See, creators like Rob Kanigher and Len Wein saw comics as fantastical tales to thrill an audience with absurdity and bizarre scenarios. Jerry Siegel, Bill Finger, C. C. Beck, and Mart Dellon saw comics as a cathartic escape from the harsh reality of violence, corruption, and black-mail.
They saw comics as a weird mixture of hope and escape.
Never mind the crude drawings and clumsy dialogue. The heroes idolized by my grandfather didn’t need to fight aliens to have meaning. Superman was great because he could stop a lynching. We believed in the Green Lantern because he could expose a mob-boss who had framed an innocent man. These heroes didn’t protect us from the unknown; what they brought was hope in the face of something very real and immediate. Put another way, the Golden Age offered escape from reality simply by solving the problems of poor Americans. I cannot imagine anything sadder or more exhilarating. So, while 1938-1950 may not have produced the best art or the most clever prose, America has arguably never seen comics that had more meaning. And that is enough to make a Golden Age.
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So, a couple days ago over on DC’s The Source blog, they put up a weird cover for a “Red Lantern/Red Arrow” cover tribute to Neal Adams’ Green Arrow Vol. 2 #76. I saw it, kinda went “Well, that’s odd,” and left it at that. Being a gigantic nerd about the show Fringe (to the point where I’m nerdily excited for Wildstorm’s upcoming Tales From the Fringe book), I was psyched for last night’s season finale. And then I saw that cover, along with four others on a wall behind Peter. The Source is going to reveal them in detail later today, but I kiiiinda got some sweet screencaps and figured, screw it, let’s look at them a little early.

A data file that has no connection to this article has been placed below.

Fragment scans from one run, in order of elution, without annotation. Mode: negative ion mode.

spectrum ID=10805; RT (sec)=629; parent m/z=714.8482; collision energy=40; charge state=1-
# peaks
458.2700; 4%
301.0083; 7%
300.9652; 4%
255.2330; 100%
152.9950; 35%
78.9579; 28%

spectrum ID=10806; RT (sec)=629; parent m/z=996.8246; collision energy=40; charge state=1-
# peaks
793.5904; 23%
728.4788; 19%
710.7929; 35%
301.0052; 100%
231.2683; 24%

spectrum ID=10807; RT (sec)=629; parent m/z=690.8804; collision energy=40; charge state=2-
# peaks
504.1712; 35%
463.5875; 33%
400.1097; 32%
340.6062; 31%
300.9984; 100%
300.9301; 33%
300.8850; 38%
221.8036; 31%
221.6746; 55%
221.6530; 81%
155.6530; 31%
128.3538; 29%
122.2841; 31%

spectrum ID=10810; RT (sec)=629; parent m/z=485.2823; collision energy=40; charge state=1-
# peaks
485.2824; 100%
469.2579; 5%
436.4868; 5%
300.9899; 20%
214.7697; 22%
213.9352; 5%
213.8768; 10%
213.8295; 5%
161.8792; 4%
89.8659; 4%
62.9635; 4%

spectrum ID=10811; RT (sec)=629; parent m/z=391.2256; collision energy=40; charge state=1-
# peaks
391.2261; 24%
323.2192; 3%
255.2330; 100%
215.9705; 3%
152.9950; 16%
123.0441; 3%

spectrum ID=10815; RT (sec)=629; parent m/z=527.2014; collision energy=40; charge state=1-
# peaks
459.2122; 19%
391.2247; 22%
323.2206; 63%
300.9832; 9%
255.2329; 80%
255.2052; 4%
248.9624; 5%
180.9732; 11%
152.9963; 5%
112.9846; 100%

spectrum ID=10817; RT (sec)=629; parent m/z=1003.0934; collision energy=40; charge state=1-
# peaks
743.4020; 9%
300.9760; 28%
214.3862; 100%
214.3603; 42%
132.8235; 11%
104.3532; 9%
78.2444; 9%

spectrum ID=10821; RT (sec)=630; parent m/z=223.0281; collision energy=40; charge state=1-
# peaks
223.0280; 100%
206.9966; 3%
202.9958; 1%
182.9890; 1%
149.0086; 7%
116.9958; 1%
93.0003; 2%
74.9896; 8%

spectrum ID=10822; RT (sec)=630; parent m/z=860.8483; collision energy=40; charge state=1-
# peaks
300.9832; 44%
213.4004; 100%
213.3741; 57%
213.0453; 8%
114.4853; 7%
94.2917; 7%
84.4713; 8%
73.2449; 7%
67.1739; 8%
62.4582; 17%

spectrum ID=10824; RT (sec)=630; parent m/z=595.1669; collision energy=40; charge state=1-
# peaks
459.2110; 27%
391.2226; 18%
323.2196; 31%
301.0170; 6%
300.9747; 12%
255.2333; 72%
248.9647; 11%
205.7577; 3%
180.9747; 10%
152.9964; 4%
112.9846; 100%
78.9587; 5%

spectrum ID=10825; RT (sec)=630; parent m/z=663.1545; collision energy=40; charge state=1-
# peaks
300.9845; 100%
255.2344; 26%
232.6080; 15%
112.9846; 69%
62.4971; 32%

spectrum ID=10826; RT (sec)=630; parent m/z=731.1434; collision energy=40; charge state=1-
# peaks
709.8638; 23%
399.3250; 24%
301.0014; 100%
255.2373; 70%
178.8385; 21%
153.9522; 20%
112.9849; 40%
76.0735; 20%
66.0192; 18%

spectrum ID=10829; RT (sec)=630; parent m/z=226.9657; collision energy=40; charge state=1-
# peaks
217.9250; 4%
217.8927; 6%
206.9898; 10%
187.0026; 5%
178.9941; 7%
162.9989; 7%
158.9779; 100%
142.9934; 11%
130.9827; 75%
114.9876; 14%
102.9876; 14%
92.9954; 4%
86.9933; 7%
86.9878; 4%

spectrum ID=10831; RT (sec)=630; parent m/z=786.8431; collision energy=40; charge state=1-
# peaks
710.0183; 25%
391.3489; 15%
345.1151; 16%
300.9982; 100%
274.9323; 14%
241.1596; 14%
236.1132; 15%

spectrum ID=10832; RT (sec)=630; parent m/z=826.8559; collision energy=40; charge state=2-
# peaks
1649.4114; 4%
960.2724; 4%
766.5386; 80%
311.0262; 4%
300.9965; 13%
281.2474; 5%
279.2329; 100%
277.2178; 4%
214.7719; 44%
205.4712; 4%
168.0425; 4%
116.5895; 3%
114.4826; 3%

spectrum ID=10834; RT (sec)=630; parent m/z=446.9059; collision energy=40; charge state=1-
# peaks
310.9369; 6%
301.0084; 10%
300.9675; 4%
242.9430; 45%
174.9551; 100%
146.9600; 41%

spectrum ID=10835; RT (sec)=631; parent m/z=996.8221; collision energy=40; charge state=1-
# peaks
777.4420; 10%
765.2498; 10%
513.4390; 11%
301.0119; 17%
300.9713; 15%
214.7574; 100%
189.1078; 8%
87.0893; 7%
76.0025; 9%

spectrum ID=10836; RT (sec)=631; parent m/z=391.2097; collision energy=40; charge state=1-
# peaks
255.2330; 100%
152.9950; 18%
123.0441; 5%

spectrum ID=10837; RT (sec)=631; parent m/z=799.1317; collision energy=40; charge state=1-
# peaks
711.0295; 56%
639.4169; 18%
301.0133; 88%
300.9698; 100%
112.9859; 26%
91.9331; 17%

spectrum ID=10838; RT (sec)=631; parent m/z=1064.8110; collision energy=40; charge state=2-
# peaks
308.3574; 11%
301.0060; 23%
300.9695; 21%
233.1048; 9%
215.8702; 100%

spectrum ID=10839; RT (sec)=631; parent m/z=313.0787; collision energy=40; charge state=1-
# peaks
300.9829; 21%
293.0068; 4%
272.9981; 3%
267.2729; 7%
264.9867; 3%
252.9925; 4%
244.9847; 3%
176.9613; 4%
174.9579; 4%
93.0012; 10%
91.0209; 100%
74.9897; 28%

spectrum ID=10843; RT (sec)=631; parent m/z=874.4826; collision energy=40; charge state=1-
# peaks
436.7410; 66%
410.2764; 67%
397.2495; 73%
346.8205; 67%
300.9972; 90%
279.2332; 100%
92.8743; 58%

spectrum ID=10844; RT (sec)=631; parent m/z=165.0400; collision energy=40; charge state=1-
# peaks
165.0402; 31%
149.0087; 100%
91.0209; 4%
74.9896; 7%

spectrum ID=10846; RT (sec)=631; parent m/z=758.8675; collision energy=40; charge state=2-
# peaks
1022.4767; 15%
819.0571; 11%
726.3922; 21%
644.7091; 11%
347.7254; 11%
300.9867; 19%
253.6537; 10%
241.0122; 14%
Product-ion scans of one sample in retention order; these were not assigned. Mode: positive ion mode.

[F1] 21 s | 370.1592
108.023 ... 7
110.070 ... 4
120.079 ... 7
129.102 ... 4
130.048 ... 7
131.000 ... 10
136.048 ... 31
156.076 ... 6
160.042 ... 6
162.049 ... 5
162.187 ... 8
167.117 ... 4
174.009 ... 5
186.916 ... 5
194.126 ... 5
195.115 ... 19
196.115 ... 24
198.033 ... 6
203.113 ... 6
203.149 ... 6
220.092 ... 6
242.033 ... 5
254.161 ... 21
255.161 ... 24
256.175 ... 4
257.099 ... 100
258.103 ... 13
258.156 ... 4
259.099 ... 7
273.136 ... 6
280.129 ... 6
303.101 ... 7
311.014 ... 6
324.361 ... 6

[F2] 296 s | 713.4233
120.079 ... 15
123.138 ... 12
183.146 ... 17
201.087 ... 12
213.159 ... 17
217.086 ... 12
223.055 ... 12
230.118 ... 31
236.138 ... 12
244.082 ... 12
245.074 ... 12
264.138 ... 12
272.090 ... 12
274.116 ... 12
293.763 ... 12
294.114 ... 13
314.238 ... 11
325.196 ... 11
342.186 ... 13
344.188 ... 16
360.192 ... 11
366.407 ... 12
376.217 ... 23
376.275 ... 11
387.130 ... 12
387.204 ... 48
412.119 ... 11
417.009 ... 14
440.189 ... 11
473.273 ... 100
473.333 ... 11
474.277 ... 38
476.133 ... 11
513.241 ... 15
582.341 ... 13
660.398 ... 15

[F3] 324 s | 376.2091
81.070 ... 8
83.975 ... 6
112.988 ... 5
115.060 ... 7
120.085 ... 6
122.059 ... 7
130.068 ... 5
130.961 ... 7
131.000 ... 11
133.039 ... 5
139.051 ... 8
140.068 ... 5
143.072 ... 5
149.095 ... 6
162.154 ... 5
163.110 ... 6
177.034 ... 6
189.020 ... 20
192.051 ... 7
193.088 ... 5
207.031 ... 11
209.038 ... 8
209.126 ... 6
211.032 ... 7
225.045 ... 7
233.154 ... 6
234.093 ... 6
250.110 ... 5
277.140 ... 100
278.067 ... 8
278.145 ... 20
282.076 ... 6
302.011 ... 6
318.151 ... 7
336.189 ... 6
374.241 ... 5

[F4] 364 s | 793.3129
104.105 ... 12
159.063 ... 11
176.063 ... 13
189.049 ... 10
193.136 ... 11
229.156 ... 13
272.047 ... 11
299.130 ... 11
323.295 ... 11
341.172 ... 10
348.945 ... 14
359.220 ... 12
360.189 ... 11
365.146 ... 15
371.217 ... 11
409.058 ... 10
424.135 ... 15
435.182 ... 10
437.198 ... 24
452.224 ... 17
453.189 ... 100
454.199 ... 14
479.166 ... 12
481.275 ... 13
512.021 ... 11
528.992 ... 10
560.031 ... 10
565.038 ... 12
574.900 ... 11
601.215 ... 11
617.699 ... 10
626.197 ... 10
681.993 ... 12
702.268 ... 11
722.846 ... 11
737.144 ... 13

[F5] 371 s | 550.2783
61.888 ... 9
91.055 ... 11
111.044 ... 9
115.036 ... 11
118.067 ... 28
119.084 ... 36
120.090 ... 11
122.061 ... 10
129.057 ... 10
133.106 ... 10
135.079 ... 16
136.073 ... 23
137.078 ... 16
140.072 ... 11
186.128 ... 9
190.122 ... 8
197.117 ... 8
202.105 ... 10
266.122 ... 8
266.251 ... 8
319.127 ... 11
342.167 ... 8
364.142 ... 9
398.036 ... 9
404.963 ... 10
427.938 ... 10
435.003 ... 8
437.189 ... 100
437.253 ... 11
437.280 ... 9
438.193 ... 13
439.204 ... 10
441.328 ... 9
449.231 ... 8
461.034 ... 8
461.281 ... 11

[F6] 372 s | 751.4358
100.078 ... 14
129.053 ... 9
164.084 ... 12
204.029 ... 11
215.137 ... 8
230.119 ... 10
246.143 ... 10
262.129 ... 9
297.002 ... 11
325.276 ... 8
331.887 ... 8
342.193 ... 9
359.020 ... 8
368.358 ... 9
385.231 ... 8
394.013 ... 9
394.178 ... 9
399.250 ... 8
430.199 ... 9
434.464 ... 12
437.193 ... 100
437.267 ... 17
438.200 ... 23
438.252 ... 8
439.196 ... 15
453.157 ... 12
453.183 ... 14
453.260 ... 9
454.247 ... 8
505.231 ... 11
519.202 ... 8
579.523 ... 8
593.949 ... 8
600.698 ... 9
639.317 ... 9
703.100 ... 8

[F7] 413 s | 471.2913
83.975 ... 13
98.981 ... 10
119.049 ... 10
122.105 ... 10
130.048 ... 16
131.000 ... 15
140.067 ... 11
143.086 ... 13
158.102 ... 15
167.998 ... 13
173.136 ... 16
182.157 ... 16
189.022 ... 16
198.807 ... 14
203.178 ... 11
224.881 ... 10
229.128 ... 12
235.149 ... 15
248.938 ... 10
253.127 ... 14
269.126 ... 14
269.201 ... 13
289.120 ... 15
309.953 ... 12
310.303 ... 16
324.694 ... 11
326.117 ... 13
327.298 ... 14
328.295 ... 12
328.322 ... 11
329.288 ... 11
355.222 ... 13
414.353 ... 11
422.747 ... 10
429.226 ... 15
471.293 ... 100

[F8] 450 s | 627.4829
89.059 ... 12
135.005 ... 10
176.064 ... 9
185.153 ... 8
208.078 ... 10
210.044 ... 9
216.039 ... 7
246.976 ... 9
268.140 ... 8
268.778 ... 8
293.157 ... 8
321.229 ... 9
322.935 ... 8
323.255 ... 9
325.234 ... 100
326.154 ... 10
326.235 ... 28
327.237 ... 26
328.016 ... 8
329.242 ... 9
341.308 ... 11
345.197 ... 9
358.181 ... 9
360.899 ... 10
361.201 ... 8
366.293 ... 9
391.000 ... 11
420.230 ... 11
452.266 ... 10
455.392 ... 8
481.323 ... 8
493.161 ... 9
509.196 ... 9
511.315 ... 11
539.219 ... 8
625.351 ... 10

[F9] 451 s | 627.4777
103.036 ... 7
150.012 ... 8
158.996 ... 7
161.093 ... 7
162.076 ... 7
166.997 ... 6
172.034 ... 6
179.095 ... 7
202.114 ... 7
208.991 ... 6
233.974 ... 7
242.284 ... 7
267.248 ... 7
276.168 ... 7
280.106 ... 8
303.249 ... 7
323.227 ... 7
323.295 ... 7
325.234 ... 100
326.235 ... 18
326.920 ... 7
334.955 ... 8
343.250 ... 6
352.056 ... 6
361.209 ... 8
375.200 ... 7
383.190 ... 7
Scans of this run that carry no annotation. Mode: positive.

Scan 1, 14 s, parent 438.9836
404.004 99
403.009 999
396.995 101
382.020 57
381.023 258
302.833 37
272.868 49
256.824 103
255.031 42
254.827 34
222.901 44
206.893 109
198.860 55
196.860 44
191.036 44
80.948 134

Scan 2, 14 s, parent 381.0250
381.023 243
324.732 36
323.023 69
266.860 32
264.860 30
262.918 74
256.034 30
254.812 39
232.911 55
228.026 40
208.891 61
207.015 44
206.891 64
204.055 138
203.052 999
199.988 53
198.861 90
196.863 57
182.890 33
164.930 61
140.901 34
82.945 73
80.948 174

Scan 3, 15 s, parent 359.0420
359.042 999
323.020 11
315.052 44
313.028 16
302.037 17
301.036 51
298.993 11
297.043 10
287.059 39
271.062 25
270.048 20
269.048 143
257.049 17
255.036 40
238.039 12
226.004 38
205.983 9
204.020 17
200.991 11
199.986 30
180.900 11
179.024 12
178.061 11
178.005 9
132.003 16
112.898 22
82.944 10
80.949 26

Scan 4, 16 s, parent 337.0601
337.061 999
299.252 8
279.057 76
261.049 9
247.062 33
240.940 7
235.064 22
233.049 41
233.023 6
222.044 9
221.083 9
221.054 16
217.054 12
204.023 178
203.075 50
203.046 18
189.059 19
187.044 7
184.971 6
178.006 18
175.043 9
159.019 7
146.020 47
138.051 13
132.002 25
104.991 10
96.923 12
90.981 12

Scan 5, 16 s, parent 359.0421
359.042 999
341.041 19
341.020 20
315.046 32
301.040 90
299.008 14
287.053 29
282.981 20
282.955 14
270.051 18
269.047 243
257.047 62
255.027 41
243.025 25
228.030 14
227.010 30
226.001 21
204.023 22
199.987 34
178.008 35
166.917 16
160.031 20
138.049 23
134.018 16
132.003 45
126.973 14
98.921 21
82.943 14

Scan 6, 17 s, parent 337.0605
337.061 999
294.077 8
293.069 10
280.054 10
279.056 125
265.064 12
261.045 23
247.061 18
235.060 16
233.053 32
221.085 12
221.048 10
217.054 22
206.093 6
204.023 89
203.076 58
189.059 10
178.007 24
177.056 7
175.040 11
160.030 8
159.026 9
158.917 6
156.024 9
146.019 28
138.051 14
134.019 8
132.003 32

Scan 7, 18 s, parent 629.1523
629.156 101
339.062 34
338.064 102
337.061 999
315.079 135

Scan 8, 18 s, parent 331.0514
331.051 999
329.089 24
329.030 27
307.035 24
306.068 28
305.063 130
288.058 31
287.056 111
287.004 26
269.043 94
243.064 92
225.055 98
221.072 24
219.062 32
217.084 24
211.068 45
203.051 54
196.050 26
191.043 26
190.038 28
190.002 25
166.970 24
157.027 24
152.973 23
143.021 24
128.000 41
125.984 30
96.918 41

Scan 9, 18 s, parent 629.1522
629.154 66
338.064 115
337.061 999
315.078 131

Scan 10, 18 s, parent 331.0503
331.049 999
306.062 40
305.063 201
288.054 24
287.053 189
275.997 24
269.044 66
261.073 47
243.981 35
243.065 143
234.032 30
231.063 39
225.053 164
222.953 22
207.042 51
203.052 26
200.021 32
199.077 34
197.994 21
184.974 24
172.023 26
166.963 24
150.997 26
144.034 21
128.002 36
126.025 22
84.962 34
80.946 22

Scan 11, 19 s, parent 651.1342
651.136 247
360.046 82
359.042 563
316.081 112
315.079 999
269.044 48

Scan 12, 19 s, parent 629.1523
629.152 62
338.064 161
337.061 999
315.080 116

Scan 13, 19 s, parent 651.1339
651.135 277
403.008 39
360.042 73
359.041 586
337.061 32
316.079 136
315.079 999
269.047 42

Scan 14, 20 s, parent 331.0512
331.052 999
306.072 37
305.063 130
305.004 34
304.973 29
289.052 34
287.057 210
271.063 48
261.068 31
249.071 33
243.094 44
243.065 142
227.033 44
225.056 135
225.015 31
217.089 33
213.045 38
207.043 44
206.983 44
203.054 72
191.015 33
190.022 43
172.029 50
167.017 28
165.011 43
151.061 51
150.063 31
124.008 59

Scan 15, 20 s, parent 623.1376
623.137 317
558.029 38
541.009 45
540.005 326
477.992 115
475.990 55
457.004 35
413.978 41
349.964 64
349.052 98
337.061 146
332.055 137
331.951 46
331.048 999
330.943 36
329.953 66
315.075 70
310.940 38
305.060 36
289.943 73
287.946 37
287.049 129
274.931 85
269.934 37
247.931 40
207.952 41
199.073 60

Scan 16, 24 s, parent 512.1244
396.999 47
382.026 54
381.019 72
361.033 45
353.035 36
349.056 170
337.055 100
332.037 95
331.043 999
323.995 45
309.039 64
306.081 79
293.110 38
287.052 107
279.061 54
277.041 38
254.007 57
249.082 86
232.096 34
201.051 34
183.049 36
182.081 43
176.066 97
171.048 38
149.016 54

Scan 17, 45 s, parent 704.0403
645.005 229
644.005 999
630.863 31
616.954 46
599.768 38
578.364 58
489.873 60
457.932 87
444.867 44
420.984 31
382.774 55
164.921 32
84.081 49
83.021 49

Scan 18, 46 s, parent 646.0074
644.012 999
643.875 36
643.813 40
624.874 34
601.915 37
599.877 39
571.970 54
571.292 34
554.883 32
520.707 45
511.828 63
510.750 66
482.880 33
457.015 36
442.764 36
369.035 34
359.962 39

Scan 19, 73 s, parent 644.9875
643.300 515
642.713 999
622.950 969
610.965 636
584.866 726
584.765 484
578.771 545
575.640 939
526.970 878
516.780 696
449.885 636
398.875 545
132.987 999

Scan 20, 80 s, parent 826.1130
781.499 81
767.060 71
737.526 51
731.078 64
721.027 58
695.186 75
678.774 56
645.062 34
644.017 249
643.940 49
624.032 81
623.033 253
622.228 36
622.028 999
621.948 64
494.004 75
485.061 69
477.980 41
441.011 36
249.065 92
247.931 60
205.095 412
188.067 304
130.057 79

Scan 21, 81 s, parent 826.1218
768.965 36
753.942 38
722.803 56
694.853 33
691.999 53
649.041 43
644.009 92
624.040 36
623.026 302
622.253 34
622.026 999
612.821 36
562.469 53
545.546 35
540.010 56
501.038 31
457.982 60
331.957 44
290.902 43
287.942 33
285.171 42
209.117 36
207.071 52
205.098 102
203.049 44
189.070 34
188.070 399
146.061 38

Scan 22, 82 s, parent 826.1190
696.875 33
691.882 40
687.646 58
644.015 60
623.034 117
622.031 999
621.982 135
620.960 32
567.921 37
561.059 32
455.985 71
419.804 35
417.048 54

From what I can tell, there’s alternate universe tributes to the covers of George Pérez’s Crisis on Infinite Earths #3, Dan Jurgen’s Superman Vol. 2 #75, Neal Adams’ Green Lantern Vol. 2 #76, Frank Miller’s The Dark Knight Returns #1, and Kevin Maguire’s Justice League #1. Awesome!
Check out The Source later today to see the covers in full detail.
We all know how much the publishing houses love their events. Hell, at last year’s San Diego Comic-Con, there wasn’t a single DC, Marvel, or Image panel that didn’t ramble on and on about how great Blackest Night, Siege, or Image United were gonna be. But in 20 years, will people really give a shit about any of that? Or will they just be really confused when an older comic writer references it in a book? Yeah, it’s the latter. Well, that’s what “WTF Is” is all about: explaining what happened in all the events from the past that didn’t really live up to the glory of, oh, Crisis on Infinite Earths or something.
And, speaking of a DCU crisis, doesn’t it seem like 1994’s Zero Hour: Crisis in Time would be the perfect place to start?
Zero Hour is the story of the DCU vs. Extant. Sort of? Yeah, this is one of those books where they tried to get as much shit to happen in as few pages as possible. Here’s the best way I can explain it. During Armageddon 2001 (which almost deserves a “WTF Is” of its own), a character named Waverider goes back in time to the year 2001 to try and destroy an evil being named the Monarch before he can kill all the superheroes around 2030. During that event, the Monarch captured Hank “Hawk” Hall and Dawn “Dove” Granger, eventually executing Dove and making Hank go crazy. The Monarch then revealed himself to be a future version of Hank, driving Hank to kill the Monarch, steal his armor, and take up the Monarch mantle himself (in other words, he does everything in his stupid power to make sure that he ends up a bad guy). After becoming a Captain Atom villain for a while, it’s discovered that instead of the Monarch killing Dove, he just absorbed her or something. Hank Hall then changes his name to Extant, steals Waverider’s time travel bracelets, and disappears into time to try and change the universe into how he wants it by erasing existence from the end of time backwards to the beginning and restarting from scratch.